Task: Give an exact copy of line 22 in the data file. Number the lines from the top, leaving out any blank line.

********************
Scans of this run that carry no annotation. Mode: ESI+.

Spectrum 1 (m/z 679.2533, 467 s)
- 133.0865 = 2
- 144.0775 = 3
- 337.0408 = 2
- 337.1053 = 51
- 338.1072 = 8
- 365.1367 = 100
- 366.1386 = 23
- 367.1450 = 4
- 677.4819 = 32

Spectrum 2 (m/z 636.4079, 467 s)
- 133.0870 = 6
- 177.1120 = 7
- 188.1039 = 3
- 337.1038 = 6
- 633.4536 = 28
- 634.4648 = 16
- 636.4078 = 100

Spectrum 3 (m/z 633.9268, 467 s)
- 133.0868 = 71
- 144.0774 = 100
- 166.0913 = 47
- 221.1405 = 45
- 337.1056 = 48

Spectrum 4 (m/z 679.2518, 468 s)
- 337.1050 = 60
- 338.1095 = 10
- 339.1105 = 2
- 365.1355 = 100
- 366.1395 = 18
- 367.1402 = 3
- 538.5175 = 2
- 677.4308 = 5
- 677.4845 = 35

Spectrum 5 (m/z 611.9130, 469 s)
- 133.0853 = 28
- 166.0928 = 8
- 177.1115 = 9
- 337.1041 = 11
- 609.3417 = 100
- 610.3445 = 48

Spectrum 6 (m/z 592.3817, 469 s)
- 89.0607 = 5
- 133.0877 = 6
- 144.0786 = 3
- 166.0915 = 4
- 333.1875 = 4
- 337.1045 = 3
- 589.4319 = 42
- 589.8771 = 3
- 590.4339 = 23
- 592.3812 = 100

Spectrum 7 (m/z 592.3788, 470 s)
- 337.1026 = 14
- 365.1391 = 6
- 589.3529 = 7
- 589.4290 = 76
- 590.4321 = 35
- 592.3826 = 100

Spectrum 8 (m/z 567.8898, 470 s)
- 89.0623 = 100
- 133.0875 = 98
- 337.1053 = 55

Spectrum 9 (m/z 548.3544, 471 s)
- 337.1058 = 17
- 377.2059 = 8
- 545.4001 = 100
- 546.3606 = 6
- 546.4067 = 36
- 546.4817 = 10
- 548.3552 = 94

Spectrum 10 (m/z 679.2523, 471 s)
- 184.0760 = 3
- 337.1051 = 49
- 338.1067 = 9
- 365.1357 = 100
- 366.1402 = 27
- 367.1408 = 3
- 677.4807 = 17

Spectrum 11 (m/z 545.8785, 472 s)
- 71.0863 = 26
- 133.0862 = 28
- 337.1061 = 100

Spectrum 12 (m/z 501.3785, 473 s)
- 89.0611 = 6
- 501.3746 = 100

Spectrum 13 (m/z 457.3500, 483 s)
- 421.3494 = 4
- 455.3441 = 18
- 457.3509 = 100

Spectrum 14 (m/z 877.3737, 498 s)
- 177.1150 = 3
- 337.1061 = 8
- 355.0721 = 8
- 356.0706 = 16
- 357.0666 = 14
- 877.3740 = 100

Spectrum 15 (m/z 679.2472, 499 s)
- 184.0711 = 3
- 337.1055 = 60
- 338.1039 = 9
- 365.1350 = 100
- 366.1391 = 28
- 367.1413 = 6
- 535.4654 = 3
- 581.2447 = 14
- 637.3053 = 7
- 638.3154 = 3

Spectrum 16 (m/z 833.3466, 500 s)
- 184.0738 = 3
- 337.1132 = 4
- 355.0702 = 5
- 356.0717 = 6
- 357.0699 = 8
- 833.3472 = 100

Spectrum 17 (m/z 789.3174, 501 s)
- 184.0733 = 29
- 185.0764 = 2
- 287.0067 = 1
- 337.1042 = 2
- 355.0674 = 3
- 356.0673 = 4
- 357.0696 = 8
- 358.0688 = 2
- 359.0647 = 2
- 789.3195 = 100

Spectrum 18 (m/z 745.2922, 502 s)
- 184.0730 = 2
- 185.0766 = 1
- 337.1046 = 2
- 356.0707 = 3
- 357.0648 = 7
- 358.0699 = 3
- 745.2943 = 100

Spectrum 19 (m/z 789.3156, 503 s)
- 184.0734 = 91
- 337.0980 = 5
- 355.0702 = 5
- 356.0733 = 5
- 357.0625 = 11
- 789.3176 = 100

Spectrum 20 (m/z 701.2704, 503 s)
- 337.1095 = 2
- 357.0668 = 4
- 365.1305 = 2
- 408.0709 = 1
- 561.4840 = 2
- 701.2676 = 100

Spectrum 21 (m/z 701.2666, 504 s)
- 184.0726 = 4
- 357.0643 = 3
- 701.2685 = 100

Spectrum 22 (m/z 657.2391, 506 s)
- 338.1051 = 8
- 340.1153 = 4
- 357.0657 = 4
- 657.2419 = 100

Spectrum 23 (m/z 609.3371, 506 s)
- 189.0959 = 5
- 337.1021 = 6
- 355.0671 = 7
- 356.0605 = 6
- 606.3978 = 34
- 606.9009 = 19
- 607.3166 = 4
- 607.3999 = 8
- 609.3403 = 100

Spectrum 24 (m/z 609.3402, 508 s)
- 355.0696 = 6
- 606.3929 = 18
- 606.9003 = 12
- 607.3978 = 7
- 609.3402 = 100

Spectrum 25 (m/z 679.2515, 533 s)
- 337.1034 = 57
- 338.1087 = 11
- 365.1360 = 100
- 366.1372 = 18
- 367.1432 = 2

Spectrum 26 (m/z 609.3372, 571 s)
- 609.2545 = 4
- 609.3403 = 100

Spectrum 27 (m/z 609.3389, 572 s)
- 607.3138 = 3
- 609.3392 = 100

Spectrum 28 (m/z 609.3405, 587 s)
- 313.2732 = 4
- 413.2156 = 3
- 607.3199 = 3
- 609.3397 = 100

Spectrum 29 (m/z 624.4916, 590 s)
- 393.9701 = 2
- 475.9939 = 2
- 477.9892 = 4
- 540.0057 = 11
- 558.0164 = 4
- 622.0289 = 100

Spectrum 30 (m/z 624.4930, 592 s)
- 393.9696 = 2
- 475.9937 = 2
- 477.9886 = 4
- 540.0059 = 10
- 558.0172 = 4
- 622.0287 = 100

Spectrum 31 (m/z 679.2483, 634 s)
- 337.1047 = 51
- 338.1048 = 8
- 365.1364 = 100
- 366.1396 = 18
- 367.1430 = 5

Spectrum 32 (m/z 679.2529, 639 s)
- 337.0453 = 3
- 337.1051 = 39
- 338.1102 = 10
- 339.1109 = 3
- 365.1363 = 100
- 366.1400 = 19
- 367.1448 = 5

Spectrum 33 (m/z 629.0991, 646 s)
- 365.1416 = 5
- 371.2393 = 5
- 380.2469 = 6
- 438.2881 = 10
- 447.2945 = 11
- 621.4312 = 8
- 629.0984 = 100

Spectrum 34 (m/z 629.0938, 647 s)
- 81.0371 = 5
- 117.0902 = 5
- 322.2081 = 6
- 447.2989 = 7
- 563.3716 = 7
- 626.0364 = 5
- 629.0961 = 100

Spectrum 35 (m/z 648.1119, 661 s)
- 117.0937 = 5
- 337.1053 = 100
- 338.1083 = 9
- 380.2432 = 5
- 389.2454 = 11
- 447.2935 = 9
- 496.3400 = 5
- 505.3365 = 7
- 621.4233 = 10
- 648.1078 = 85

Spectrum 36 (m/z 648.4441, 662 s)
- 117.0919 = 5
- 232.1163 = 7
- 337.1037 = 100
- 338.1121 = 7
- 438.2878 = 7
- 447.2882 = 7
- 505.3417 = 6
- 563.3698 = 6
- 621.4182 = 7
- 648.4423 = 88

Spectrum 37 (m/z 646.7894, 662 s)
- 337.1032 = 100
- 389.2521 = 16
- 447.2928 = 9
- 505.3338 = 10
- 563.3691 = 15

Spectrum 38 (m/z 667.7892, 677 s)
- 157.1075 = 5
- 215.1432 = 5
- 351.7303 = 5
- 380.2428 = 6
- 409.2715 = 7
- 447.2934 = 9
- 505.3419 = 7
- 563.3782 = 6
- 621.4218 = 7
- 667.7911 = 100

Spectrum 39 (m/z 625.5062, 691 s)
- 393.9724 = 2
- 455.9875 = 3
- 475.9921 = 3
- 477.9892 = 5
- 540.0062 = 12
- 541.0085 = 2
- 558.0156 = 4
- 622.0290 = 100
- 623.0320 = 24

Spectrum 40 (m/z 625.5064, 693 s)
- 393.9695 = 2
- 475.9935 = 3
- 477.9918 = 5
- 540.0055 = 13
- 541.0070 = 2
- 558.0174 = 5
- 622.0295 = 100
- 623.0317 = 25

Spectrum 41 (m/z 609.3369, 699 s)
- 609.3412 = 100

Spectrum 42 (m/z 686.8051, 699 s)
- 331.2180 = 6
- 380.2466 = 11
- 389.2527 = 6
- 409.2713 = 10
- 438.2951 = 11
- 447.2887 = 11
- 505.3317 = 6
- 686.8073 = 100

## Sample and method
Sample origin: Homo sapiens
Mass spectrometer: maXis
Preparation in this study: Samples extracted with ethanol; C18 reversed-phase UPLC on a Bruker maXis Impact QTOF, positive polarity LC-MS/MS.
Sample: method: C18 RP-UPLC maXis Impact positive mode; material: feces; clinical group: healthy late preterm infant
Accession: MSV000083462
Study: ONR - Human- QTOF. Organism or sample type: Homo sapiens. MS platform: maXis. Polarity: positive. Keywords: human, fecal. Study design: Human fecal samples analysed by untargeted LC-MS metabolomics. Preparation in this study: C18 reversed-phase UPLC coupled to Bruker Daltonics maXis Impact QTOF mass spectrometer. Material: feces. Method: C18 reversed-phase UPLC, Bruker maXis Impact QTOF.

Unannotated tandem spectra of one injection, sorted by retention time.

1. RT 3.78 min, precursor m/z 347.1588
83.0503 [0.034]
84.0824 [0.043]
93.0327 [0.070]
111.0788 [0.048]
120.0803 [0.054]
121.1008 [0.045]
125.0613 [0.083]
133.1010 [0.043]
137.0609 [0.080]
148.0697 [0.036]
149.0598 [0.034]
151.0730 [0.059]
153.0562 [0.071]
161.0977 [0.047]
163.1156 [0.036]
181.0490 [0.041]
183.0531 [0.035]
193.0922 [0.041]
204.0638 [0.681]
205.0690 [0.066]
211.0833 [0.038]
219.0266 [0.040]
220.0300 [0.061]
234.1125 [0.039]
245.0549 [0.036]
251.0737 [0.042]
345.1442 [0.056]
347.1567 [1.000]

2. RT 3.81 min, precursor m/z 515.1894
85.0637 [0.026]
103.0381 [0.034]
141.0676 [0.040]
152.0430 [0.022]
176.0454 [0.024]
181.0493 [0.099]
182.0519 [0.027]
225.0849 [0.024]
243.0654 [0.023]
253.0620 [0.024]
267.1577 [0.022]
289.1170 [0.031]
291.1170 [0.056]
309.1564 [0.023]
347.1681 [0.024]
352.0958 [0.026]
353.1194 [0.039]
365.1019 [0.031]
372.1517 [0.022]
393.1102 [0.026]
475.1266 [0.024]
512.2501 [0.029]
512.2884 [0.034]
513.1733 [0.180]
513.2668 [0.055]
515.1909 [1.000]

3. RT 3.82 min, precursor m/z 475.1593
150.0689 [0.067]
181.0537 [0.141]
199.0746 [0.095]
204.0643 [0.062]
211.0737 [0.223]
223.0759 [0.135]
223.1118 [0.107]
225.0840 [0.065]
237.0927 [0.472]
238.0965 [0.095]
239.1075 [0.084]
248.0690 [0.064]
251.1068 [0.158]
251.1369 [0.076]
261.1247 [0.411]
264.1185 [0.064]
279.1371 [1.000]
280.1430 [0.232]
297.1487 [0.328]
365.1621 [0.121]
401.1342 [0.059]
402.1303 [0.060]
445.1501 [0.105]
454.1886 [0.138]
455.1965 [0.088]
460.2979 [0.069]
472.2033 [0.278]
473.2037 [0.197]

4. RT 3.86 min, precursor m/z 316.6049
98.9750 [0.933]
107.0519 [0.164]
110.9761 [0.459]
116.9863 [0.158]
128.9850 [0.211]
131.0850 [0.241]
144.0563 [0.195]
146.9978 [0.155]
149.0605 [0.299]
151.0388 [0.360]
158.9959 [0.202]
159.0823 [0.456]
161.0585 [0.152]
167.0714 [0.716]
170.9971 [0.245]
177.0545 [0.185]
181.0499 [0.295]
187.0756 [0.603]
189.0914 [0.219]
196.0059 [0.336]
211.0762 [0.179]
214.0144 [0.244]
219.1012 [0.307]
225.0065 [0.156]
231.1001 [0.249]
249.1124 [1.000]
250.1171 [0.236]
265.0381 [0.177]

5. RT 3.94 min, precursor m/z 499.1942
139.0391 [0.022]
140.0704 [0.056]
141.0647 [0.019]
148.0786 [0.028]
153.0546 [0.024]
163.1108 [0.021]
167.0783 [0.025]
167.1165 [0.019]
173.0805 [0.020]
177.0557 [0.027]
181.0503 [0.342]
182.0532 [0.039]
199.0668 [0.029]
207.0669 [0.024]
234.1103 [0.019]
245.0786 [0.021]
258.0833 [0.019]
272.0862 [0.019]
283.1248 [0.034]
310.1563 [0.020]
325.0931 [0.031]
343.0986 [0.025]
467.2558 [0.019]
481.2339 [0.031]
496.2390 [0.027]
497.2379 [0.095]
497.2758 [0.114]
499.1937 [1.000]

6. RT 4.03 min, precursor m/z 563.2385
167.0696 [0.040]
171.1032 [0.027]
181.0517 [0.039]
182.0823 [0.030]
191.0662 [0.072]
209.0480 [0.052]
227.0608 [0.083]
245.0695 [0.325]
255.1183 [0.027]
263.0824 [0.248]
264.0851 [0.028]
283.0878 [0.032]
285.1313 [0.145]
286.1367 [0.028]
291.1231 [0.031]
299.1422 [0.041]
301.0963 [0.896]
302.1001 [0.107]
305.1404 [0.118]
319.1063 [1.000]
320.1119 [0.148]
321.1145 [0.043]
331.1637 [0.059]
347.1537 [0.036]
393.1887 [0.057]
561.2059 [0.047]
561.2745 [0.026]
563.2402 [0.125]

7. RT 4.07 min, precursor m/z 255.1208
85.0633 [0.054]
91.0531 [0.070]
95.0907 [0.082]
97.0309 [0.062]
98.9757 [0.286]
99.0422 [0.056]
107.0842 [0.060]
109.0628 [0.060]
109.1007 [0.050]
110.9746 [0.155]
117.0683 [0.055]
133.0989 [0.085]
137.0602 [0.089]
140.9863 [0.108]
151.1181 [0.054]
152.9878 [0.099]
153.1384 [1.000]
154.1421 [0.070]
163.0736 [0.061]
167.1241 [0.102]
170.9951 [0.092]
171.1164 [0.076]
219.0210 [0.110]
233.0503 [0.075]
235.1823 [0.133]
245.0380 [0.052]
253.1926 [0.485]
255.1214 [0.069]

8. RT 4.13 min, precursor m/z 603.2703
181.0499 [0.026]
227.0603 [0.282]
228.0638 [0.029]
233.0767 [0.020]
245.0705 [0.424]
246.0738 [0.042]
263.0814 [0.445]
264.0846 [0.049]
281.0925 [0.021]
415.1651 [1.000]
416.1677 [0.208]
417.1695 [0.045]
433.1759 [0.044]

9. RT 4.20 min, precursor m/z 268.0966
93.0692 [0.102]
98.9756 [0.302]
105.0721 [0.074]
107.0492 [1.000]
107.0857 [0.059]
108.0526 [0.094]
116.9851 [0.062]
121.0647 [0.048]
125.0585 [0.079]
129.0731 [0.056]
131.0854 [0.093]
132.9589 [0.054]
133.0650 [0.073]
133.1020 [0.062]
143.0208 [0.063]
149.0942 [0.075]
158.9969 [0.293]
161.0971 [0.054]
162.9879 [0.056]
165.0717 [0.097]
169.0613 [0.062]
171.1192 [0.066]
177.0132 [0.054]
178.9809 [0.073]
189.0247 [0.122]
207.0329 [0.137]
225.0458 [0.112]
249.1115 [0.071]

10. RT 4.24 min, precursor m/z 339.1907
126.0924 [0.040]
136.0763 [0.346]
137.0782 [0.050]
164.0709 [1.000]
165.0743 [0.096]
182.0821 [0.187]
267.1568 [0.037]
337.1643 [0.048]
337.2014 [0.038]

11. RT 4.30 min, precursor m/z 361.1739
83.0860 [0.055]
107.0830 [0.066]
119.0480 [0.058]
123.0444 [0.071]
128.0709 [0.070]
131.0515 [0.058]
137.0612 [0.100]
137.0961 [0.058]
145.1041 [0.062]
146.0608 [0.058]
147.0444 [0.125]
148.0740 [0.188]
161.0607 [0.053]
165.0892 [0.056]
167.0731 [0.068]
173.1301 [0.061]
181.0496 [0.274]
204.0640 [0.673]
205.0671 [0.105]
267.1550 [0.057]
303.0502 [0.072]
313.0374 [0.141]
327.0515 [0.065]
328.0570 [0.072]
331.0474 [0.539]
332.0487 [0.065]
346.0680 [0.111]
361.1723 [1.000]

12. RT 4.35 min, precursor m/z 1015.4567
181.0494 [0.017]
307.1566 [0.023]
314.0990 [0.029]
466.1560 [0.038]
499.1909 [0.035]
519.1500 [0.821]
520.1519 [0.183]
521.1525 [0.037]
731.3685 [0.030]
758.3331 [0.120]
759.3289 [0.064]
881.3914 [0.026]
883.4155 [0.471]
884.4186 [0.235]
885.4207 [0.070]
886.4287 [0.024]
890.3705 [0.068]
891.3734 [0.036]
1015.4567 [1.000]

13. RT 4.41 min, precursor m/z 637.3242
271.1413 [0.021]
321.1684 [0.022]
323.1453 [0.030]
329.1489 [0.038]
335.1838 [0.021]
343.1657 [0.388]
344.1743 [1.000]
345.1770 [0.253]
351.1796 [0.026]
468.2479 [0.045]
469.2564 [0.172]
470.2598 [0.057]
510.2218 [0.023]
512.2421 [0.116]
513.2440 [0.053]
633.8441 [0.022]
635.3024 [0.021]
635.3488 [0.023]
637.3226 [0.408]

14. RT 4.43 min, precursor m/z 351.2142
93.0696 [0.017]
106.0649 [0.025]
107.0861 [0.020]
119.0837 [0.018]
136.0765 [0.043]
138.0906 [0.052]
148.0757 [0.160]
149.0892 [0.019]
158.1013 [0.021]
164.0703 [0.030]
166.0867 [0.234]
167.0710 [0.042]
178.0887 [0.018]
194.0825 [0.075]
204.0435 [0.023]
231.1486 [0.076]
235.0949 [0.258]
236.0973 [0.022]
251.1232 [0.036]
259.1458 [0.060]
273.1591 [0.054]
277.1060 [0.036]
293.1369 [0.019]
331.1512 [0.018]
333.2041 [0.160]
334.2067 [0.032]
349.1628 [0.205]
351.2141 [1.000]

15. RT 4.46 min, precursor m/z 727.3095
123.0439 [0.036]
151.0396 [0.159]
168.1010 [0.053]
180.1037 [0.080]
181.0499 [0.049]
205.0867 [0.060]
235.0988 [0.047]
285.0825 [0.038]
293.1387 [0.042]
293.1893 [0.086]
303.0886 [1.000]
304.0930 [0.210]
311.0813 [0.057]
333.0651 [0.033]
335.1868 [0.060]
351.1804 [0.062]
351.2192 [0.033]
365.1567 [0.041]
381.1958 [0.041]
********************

- 144.0774 = 100